The heart is a muscle and we all know muscles work better and keep stronger when they are regularly exercised. So a sedentary lifestyle with too much sitting and not enough moving, is not good for our heart and circulation. You needn’t jump up and start running marathons, in fact that isn’t a good idea at all for someone that has not really exercised. However, a walk at a gentle pace for 30 minutes, two or three times a week can be really helpful in helping your cardiovascular health and also your mobility. Regular exercise will gradually have you walking further in your 30 minutes and also you will hopefully find that you are less out of breath doing simple tasks that might have been troublesome before. You can find some easy to do recommendations for Heart UK here. How many times have you heard take the stairs instead of the lift? It is often quoted as a simple way of improving our exercise levels and supporting heart health, it may be simple, but it is an easy way to up your activity levels.

The heart is a muscle and we all know muscles work better when they are regularly exercised.

Diet and exercise are at the root of our overall wellness in so many cases, as always there are also supplements that can be used as part of your wellness regime and make a useful addition. Here are just a few that you might like to include.

Coenzyme Q 10 is naturally occurring in the mitochondria of almost all our cells. It is like a sparkplug that helps ‘ignite’ fuel and create energy, you find it concentrated in areas of the body that have high energy needs, the heart being one of those. Our levels naturally decline with age, so a supplement can keep levels of this antioxidant nutrient topped up. Coenzyme Q 10 is a natural partner for vitamin E, another antioxidant nutrient. When looking for a vitamin E supplement, it is a good idea to look for one that provides mixed tocopherols and tocotrienals. In nature, vitamin is isn’t just one form, but a complex. If your supplement can reflect that, you are getting a wider range of the compounds.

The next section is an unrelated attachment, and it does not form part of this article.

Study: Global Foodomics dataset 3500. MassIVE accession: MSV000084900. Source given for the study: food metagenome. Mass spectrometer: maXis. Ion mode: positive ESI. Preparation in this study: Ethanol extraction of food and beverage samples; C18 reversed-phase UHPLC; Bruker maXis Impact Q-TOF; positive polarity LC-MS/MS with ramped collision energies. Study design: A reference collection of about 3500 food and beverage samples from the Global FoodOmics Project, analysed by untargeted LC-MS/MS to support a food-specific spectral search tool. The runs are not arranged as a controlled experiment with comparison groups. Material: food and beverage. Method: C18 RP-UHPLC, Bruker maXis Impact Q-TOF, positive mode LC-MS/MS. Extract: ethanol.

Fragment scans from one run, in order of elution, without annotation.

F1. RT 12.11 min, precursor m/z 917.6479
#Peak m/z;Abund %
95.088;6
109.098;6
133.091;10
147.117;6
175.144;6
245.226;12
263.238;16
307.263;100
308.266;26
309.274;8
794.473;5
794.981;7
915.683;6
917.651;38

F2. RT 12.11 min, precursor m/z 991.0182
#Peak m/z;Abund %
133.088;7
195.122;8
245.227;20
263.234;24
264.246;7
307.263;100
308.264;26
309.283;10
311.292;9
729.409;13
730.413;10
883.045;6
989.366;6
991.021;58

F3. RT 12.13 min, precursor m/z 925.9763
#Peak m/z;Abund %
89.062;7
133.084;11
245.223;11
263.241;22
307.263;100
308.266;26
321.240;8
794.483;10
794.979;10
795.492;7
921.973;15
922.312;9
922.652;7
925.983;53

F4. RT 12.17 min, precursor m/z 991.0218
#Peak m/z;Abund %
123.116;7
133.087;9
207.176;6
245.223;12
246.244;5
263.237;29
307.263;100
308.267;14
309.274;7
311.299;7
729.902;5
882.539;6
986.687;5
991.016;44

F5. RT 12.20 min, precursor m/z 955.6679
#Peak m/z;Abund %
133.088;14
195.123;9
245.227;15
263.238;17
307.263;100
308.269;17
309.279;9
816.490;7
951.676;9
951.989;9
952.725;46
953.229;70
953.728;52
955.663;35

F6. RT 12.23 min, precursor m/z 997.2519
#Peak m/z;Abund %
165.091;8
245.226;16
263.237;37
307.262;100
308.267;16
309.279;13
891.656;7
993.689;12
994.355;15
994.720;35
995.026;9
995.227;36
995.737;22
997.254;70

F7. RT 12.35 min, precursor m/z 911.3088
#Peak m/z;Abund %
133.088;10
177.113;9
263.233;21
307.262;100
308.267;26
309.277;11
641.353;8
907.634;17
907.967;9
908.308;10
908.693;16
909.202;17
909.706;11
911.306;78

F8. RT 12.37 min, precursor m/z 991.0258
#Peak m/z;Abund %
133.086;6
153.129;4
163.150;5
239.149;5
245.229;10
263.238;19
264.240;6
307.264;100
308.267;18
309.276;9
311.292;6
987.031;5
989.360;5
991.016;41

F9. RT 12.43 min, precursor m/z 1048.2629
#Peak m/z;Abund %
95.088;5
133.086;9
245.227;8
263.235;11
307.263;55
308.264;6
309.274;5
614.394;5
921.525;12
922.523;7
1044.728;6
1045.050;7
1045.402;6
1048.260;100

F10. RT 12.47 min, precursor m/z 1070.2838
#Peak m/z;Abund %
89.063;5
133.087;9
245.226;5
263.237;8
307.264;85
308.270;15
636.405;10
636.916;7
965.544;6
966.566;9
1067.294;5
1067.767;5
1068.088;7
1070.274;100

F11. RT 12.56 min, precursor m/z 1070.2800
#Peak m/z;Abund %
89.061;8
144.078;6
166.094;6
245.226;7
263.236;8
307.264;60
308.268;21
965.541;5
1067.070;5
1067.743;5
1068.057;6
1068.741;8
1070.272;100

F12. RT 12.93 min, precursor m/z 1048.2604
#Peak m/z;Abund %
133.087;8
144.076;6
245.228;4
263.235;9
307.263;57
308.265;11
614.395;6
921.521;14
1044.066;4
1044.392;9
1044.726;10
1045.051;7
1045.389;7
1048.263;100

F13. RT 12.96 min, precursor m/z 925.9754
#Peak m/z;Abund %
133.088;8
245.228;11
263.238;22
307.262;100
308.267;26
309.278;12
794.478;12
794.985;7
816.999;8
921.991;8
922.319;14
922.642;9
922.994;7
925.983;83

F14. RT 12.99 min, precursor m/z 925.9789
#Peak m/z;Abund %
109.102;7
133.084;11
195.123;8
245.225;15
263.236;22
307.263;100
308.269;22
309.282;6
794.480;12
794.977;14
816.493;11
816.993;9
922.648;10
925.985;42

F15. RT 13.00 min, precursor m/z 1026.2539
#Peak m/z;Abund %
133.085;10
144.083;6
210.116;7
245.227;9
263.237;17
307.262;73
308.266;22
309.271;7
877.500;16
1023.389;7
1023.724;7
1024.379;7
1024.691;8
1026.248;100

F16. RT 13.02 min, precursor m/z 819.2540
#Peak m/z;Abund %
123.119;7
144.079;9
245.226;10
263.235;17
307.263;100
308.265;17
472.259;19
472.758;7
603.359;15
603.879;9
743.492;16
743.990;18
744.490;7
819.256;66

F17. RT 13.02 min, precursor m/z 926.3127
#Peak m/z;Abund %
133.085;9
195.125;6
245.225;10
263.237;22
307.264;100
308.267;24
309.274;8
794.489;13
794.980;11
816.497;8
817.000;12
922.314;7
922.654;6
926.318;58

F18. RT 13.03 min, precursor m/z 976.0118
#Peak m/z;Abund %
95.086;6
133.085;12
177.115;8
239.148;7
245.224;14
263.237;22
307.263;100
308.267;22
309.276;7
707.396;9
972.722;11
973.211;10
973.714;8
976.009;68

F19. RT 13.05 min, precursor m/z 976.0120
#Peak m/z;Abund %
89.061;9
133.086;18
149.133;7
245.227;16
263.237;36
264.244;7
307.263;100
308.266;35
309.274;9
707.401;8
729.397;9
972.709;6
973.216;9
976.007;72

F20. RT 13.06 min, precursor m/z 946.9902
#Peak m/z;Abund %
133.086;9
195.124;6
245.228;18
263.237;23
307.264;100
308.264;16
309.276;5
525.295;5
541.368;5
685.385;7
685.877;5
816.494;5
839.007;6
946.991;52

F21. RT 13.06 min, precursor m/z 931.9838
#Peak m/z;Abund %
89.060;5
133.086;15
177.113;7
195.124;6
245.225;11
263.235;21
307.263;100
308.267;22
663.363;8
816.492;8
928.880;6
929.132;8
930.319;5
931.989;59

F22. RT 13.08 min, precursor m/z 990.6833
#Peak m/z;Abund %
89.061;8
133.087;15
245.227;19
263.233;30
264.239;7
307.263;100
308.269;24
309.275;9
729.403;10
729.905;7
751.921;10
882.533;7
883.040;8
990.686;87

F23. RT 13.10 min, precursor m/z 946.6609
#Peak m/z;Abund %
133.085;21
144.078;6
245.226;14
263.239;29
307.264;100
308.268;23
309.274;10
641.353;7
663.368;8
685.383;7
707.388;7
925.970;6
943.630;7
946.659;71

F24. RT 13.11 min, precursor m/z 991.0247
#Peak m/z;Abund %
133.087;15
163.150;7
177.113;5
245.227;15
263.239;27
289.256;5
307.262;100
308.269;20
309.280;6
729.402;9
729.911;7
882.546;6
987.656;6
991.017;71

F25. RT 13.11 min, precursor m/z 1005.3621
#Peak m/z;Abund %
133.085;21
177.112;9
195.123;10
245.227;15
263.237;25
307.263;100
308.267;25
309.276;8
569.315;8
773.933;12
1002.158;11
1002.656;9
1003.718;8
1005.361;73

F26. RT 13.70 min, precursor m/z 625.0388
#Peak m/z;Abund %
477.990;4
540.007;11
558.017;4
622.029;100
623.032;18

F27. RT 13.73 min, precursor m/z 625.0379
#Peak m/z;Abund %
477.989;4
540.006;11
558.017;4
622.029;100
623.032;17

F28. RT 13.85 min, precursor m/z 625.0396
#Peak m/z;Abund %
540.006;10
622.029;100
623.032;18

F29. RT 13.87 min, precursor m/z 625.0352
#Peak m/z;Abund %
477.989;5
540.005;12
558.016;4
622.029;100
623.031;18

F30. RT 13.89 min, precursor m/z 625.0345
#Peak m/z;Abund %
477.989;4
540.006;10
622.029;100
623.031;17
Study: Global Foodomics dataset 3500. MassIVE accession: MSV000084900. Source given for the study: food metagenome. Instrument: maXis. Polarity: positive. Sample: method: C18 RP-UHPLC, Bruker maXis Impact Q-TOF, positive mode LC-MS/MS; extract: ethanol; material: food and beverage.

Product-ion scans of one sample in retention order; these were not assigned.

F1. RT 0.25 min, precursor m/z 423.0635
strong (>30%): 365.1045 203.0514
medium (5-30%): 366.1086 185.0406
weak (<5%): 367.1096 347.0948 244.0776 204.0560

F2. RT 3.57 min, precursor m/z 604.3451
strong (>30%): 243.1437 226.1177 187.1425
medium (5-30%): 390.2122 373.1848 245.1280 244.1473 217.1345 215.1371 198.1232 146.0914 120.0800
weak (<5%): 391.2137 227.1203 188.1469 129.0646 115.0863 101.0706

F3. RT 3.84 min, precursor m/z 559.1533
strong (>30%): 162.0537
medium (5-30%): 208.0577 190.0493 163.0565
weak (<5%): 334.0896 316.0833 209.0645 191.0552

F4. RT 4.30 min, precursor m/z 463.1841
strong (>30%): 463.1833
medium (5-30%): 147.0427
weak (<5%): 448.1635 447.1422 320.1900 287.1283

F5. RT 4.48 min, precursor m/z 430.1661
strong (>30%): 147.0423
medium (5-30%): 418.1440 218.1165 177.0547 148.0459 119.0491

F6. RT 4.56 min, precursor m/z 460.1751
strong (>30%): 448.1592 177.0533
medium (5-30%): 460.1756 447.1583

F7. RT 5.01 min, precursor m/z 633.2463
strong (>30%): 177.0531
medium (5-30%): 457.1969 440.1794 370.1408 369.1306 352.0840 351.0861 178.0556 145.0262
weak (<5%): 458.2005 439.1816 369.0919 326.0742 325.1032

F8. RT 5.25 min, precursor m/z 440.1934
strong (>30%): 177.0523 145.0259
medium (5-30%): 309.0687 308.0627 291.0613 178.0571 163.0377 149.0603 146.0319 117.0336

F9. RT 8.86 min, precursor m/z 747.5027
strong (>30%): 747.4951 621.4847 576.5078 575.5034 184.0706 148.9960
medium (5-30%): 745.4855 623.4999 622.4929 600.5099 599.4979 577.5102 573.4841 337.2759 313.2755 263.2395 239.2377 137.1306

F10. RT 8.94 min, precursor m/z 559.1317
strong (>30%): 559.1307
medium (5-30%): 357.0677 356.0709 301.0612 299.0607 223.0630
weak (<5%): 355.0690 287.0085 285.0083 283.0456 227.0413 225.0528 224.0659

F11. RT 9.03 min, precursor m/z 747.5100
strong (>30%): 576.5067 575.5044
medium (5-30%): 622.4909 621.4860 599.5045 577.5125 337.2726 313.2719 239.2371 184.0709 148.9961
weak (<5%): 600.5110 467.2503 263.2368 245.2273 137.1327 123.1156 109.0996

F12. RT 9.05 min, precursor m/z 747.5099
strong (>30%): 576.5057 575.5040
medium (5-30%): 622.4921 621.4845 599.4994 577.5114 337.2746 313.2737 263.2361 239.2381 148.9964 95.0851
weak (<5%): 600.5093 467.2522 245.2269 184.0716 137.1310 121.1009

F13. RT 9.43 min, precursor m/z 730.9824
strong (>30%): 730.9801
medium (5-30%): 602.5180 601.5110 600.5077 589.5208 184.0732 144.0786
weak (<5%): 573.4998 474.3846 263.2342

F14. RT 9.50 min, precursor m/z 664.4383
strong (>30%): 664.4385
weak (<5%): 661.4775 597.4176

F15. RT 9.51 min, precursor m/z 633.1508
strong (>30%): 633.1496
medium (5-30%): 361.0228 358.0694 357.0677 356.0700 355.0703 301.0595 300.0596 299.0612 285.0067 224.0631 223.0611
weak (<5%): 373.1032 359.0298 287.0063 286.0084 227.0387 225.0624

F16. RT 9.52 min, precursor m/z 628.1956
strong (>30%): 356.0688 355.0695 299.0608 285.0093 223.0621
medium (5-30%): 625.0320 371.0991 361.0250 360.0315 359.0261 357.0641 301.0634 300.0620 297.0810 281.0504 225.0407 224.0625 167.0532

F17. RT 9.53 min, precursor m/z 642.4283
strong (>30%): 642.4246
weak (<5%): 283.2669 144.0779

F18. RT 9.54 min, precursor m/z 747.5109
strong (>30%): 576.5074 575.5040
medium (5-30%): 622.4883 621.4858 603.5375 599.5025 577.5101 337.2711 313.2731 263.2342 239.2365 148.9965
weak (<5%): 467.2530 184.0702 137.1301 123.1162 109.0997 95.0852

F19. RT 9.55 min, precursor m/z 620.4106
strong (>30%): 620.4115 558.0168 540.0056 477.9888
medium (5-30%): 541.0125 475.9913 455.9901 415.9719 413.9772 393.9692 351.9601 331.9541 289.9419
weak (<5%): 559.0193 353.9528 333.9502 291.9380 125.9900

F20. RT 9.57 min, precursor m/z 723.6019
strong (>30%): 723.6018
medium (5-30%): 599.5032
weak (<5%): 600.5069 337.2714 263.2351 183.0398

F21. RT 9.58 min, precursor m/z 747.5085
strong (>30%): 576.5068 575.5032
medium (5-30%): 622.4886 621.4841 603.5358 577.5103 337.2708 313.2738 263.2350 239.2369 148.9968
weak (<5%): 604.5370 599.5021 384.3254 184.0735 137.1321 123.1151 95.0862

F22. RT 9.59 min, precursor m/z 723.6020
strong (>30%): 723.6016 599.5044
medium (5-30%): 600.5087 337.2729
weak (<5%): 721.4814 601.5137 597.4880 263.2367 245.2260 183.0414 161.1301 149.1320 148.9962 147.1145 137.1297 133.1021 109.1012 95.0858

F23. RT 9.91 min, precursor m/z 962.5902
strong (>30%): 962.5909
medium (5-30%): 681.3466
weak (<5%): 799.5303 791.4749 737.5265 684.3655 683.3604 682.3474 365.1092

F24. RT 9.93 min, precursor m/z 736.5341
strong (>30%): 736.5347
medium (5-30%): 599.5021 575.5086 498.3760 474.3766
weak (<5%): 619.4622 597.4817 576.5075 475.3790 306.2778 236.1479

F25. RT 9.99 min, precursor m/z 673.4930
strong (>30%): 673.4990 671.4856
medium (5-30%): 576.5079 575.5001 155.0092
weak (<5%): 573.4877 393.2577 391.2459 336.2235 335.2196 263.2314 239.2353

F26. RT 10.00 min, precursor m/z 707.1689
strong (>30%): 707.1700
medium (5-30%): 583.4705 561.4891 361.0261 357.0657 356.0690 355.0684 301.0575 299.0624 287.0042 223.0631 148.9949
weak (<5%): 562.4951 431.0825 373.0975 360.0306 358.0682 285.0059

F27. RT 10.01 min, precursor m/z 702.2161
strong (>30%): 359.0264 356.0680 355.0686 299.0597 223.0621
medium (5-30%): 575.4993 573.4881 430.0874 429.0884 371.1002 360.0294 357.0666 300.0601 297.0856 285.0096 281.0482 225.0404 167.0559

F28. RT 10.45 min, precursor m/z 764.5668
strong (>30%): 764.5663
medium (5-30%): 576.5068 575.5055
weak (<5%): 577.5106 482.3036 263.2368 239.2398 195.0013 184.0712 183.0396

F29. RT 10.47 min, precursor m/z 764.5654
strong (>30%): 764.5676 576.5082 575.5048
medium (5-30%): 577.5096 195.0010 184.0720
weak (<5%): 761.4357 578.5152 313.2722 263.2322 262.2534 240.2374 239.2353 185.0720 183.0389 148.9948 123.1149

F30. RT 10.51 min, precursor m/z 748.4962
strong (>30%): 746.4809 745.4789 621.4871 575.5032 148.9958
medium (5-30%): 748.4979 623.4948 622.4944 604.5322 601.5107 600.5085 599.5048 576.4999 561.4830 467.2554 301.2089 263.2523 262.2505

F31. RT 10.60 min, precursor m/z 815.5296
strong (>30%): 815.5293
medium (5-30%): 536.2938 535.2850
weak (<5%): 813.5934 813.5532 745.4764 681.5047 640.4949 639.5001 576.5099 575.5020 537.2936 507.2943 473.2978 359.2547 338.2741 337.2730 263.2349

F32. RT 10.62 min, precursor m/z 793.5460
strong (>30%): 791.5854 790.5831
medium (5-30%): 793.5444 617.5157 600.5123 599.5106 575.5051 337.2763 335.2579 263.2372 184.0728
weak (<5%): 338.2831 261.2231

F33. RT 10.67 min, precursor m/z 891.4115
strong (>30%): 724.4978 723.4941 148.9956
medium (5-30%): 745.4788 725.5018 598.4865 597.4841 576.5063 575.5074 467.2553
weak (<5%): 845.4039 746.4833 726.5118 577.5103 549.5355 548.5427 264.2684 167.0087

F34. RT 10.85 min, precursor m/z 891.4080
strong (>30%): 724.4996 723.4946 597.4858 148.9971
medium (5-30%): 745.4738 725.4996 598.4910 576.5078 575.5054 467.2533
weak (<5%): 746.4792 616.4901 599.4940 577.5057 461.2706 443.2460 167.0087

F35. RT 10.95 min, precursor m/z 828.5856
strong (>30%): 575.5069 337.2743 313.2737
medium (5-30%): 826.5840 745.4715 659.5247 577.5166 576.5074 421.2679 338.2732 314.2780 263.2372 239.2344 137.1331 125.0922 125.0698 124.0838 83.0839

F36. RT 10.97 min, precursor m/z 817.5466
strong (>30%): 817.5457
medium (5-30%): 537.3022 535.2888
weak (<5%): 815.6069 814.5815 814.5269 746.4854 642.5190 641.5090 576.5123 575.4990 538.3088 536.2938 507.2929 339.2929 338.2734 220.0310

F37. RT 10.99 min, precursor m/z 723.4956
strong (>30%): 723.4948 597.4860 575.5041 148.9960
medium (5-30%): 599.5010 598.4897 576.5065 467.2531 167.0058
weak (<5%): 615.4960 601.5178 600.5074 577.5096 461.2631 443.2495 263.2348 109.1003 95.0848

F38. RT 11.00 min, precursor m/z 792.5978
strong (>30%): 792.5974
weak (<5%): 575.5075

When looking for a vitamin E supplement, look for one that has the full vitamin E complex.

If you are exercising regularly and are taking Coenzyme Q10, you might also like to add the amino acid L-Carnitine. This amino acid transports fatty acids to the mitochondria of the cell for energy production. In the body, it is found in the heart and the brain as well as in the skeletal muscles.

Taurine is another amino acid that is abundant in heart muscle and can be found in supplements along with the minerals potassium and magnesium. Potassium contributes to normal blood pressure levels, if you are already taking medication for high or low blood pressure, speak to your pharmacist or GP before you take extra potassium.

It works closely with the mineral magnesium. In fact, they both work towards normal functioning of the nervous system. We know that if we get stressed or agitated, this is not good for our hearts, so ensuring a regular supply of these nutrients through diet or supplements can be helpful.

Magnesium also contributes to the reductio of tiredness and fatigue. If you are feeling too tired to take part in some sort of regular exercise, ensuring an adequate intake of magnesium could help you feel less fatigued. The B complex vitamins also help with tiredness and fatigue, so you might like to consider magnesium and B vitamins. Look for a B complex with the nutrients in their active form for better absorption and utilisation.

Take time this February to look after your own heart before you think about someone else’s. It can be a timely reminder to take care of one of the hardest working parts of our body and one that sometimes we tend to forget.